Not every request for a hearing must be granted. In Macdonell v. The Owners, Strata Plan 1875 2018 BCCRT 11 the CRT determined that a hearing request can be denied where it is being used as a “forum to make demands with respect to the governance of the strata corporation invoking discussion and rebuttal”. In Hales v. The Owners, Strata Plan NW2924 2018 BCCRT 91 the CRT outlined the various circumstances in which a hearing could be refused. Those include where:
(a) The owner has not been fined nor penalized;
(b) The owner has made previous requests and was granted a hearing;
(c) The owner acted abusively at a previous hearing and the council could expect the same conduct at another hearing;
(d) The owner wished to discuss alleged contraventions by the strata; and
(e) The reasons for the requests were with respect to the governance of the strata and would be more properly addressed at a meeting of the owners, or by majority direction of the owners.
Regulations 4.01 and 7.2 of the SPA define “hearing” as “an opportunity to be heard in person at a council meeting”.
When it comes to the hearing itself, the strata council has the right to govern the process of its own meeting. This includes the manner in which the hearing will be conducted, the length of the hearing and whether or not to adjourn it. However, in making those decisions the council must ensure that it does not act in a manner which is significantly unfair to the owner or tenant pursuant to s.164 of the SPA. In other words, the length of time of a hearing should be reasonable. Dictating that an owner should only have five minutes for something when it could not possibly be explained within such a short period would not reasonable and would be significantly unfair.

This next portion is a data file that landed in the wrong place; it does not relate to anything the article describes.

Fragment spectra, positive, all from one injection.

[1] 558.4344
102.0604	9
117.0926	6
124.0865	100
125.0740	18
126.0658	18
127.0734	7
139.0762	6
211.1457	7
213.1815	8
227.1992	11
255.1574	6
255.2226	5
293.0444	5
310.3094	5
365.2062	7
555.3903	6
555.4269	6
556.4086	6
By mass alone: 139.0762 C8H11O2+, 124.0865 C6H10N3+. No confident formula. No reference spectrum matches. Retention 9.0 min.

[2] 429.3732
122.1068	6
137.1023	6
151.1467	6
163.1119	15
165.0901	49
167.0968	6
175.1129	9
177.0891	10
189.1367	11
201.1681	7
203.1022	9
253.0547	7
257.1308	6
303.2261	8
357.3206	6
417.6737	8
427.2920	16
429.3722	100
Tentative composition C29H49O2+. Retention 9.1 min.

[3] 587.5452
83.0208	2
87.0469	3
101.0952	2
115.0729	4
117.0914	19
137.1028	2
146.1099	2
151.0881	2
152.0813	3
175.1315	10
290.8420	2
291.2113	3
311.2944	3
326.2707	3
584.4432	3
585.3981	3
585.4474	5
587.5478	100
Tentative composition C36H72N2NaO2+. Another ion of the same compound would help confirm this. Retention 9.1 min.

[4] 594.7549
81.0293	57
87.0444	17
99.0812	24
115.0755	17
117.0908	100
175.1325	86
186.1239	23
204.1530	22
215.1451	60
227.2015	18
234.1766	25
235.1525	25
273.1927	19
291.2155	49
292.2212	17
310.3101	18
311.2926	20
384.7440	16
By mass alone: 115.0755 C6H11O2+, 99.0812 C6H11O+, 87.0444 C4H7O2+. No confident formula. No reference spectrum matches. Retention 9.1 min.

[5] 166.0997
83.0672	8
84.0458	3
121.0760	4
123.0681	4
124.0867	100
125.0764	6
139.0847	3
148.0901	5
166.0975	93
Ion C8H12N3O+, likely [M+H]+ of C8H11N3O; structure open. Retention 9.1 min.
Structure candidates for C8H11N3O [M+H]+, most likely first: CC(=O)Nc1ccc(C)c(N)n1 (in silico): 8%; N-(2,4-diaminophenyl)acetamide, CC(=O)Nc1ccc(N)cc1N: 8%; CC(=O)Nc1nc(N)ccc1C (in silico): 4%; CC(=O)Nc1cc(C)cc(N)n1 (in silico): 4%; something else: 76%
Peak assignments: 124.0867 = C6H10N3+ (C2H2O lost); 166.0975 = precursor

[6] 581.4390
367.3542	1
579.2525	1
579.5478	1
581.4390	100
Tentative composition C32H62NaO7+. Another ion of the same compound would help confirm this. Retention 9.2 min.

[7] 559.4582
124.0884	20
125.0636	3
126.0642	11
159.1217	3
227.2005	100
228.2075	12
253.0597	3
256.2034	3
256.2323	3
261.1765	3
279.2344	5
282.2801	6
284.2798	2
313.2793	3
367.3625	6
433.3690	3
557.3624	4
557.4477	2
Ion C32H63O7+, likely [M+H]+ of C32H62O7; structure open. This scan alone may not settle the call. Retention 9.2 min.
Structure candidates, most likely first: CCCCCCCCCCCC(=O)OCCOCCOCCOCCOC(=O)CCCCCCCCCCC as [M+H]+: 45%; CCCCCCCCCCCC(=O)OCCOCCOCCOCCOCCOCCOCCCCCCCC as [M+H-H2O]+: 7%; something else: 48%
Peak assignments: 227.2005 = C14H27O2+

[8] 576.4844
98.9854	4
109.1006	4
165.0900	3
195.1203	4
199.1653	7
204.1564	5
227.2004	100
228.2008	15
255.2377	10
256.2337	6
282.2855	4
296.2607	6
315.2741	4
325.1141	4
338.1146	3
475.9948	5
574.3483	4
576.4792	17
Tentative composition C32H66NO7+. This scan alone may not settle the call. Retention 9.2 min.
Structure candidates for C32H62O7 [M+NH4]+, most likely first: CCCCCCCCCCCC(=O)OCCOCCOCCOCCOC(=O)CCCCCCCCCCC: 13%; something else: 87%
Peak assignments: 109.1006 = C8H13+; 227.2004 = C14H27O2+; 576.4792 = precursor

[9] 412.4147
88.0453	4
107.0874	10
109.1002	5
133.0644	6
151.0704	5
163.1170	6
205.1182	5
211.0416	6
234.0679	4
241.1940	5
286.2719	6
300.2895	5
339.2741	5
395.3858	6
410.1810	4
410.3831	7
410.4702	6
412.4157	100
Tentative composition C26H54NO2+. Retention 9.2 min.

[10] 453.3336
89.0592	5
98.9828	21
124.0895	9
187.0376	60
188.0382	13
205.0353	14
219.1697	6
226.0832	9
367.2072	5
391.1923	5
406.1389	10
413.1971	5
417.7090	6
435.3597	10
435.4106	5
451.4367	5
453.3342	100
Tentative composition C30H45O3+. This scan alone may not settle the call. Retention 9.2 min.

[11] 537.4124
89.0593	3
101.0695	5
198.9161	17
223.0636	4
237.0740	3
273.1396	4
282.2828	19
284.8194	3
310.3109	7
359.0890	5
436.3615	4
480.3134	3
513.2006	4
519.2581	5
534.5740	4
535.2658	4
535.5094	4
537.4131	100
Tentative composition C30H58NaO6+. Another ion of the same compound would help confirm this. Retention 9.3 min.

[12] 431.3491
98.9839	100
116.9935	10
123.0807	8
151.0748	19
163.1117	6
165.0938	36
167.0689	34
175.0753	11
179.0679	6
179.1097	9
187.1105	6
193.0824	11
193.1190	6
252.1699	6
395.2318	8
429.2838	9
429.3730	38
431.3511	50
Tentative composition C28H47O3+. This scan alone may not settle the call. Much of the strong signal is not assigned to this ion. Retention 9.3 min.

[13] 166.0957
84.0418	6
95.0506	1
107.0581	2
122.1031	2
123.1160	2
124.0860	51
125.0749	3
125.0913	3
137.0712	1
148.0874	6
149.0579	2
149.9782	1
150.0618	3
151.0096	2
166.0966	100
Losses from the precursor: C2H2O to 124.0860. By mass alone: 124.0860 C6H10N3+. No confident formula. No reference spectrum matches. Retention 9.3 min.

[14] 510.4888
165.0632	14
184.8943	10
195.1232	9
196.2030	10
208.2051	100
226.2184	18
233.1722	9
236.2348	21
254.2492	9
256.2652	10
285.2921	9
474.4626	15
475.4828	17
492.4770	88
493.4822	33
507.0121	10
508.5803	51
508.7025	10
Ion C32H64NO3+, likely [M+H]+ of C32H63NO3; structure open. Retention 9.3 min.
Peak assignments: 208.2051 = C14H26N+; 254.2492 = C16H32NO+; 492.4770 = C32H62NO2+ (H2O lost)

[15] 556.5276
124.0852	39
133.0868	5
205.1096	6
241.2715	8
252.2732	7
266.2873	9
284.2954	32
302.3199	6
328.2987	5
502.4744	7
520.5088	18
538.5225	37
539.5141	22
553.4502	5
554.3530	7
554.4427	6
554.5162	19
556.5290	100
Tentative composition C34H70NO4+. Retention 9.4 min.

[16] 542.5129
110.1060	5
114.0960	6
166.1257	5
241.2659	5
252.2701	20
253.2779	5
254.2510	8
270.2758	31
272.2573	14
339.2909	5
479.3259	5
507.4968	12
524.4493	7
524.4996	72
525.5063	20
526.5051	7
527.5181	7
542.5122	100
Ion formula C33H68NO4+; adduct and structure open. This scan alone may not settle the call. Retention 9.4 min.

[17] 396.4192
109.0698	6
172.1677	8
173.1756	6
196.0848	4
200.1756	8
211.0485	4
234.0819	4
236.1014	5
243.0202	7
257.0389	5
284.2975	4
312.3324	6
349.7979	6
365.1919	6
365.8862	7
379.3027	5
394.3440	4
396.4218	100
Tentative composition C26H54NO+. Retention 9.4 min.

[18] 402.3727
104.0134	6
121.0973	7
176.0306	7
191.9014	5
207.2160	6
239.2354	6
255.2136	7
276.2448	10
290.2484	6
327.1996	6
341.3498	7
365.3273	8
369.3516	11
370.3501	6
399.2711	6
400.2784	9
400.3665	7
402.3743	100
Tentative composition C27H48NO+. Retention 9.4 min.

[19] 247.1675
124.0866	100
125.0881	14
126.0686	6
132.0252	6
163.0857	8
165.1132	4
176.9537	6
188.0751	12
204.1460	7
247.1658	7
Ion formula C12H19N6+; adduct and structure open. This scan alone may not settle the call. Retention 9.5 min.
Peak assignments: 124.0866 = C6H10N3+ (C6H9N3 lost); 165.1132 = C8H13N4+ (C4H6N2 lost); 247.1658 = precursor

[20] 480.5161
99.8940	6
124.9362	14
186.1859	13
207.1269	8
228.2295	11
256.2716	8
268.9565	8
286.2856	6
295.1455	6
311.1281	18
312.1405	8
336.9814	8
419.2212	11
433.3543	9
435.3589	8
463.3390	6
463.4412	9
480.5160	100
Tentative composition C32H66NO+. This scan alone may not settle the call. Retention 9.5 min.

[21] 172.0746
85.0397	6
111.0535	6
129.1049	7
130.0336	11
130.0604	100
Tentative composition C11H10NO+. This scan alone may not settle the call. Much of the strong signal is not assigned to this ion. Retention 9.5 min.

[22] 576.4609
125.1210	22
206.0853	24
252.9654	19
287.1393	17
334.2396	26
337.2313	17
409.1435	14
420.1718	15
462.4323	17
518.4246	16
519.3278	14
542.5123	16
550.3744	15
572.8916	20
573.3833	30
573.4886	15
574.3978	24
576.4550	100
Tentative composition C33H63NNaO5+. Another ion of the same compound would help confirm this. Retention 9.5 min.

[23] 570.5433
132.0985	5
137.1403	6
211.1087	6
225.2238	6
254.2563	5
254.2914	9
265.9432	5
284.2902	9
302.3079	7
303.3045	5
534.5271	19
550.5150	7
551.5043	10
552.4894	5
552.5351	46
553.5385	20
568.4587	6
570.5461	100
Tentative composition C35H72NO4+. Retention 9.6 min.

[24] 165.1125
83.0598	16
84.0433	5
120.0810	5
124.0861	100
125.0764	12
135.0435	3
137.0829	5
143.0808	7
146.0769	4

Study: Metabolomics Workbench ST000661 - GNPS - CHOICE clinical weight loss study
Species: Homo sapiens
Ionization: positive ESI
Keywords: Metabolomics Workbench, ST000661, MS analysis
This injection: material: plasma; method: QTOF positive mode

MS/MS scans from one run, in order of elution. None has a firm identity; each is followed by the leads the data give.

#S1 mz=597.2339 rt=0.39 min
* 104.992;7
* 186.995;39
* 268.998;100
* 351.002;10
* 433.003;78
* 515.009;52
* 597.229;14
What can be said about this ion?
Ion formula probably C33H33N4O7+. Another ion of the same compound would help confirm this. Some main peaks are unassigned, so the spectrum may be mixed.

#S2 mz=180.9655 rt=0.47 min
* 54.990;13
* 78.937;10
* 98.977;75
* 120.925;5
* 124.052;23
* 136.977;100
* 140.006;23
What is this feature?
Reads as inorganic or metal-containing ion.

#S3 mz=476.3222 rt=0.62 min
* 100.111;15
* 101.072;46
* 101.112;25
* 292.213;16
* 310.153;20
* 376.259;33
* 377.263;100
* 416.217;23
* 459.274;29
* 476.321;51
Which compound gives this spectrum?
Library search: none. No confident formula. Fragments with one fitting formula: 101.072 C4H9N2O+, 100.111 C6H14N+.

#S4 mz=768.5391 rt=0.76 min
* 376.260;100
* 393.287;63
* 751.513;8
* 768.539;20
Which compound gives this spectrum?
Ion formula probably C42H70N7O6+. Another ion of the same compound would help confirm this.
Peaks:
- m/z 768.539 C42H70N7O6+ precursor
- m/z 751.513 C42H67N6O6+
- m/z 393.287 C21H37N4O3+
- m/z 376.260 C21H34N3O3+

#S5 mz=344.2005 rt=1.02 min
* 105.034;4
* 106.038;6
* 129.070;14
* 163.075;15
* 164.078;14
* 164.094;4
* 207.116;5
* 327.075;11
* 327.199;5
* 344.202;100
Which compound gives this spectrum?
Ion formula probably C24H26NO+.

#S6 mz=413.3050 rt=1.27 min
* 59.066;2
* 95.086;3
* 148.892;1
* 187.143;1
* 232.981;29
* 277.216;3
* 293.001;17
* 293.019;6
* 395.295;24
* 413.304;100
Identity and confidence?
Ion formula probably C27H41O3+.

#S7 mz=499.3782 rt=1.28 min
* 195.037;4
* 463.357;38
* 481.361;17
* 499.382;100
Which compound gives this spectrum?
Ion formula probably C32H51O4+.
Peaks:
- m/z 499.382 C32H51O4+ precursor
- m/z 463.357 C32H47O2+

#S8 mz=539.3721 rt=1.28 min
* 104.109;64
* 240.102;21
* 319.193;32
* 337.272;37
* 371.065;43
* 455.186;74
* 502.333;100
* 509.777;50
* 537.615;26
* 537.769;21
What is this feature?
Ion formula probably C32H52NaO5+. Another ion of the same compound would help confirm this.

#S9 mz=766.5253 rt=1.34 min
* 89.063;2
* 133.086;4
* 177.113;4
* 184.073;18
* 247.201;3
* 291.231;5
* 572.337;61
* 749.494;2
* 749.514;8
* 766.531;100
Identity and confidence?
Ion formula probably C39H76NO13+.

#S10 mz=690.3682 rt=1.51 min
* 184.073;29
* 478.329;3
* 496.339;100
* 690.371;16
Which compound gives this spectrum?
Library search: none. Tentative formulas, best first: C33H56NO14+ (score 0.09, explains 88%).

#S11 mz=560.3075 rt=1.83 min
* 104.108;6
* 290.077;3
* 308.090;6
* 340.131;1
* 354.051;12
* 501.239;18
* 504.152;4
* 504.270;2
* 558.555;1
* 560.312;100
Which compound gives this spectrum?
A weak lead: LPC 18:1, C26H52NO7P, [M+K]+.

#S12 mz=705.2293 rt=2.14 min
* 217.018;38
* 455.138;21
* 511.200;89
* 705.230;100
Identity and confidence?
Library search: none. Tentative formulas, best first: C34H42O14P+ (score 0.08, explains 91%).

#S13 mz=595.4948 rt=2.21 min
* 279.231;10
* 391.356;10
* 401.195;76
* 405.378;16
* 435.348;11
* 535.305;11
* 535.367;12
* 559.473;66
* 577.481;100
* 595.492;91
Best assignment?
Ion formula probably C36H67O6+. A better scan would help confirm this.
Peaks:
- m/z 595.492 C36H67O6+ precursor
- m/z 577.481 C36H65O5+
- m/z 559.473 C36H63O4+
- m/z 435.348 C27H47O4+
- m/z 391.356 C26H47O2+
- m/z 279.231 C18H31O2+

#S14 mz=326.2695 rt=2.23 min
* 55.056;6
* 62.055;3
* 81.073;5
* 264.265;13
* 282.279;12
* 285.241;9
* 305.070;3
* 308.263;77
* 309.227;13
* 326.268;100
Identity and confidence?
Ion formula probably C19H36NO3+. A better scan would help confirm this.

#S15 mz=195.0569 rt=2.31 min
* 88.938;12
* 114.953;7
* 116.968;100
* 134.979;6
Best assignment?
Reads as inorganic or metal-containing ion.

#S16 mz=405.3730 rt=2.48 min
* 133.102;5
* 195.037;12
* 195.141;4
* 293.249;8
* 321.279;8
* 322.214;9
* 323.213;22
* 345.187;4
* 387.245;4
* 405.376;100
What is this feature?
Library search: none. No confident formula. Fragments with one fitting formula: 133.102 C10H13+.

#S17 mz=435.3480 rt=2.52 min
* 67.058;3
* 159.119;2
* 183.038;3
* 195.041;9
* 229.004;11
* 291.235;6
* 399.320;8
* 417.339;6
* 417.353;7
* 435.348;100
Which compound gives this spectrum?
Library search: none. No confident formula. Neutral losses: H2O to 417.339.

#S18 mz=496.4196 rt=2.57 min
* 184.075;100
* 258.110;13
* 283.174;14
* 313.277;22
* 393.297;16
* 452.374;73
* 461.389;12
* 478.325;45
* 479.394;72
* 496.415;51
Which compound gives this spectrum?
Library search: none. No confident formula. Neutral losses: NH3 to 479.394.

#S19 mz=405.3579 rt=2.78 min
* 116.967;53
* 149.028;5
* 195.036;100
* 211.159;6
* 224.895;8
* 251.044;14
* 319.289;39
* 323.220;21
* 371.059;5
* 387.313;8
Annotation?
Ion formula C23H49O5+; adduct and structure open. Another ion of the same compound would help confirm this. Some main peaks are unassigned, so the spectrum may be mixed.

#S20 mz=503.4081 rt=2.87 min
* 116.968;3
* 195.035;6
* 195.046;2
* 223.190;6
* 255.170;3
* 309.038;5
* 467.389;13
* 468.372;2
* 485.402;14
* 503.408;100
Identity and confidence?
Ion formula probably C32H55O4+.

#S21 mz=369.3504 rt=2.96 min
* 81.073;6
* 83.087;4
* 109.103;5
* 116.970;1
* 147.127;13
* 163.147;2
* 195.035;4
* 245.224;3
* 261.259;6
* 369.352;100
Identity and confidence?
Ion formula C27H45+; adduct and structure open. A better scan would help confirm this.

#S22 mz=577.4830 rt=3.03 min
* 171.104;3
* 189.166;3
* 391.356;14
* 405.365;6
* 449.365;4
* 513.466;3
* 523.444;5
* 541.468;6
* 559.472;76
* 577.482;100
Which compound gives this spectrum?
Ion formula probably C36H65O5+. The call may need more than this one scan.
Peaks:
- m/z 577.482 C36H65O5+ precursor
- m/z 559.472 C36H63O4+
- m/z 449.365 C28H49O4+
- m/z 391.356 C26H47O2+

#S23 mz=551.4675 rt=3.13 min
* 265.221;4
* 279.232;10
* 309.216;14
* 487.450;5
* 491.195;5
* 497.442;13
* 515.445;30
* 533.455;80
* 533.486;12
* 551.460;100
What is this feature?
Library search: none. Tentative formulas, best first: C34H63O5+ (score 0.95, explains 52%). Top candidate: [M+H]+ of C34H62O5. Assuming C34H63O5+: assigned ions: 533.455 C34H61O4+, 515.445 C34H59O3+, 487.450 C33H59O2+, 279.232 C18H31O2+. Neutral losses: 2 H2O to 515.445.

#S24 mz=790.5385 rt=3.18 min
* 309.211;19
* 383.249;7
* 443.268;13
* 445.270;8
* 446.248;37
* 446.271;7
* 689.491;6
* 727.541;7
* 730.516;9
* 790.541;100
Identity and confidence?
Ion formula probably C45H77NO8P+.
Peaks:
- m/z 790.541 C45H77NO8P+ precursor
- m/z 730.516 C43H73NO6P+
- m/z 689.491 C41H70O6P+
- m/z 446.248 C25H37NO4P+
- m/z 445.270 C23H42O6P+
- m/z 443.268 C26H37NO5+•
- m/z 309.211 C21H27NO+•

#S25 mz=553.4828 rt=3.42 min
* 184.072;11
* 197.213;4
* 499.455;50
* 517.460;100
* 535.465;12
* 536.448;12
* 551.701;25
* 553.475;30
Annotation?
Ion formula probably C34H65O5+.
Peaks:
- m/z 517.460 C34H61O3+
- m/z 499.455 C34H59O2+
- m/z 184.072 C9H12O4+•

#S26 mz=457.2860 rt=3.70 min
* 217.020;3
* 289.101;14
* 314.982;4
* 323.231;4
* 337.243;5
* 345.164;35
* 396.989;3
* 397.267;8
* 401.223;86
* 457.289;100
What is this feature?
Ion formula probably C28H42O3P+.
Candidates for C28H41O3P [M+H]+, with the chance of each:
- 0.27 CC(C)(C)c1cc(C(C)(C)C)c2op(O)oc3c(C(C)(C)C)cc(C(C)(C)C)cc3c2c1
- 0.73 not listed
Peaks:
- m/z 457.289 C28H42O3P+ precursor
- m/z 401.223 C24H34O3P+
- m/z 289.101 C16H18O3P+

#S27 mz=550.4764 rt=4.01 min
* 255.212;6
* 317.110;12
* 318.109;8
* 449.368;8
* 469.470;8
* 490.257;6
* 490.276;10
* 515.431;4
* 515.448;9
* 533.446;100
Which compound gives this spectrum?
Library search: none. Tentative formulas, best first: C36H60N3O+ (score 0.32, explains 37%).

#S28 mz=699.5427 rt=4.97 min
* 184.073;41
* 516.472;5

A hearing is a council meeting and thus the quorum requirements set out in the bylaws must be met. The provisions of s.32 of the SPA should also be observed. Where a council member has a direct or indirect interest in the matter which would materially conflict with their duty as a council member, they should not participate in the meeting nor the decision. (Such a conflict can arise when they are the complainant).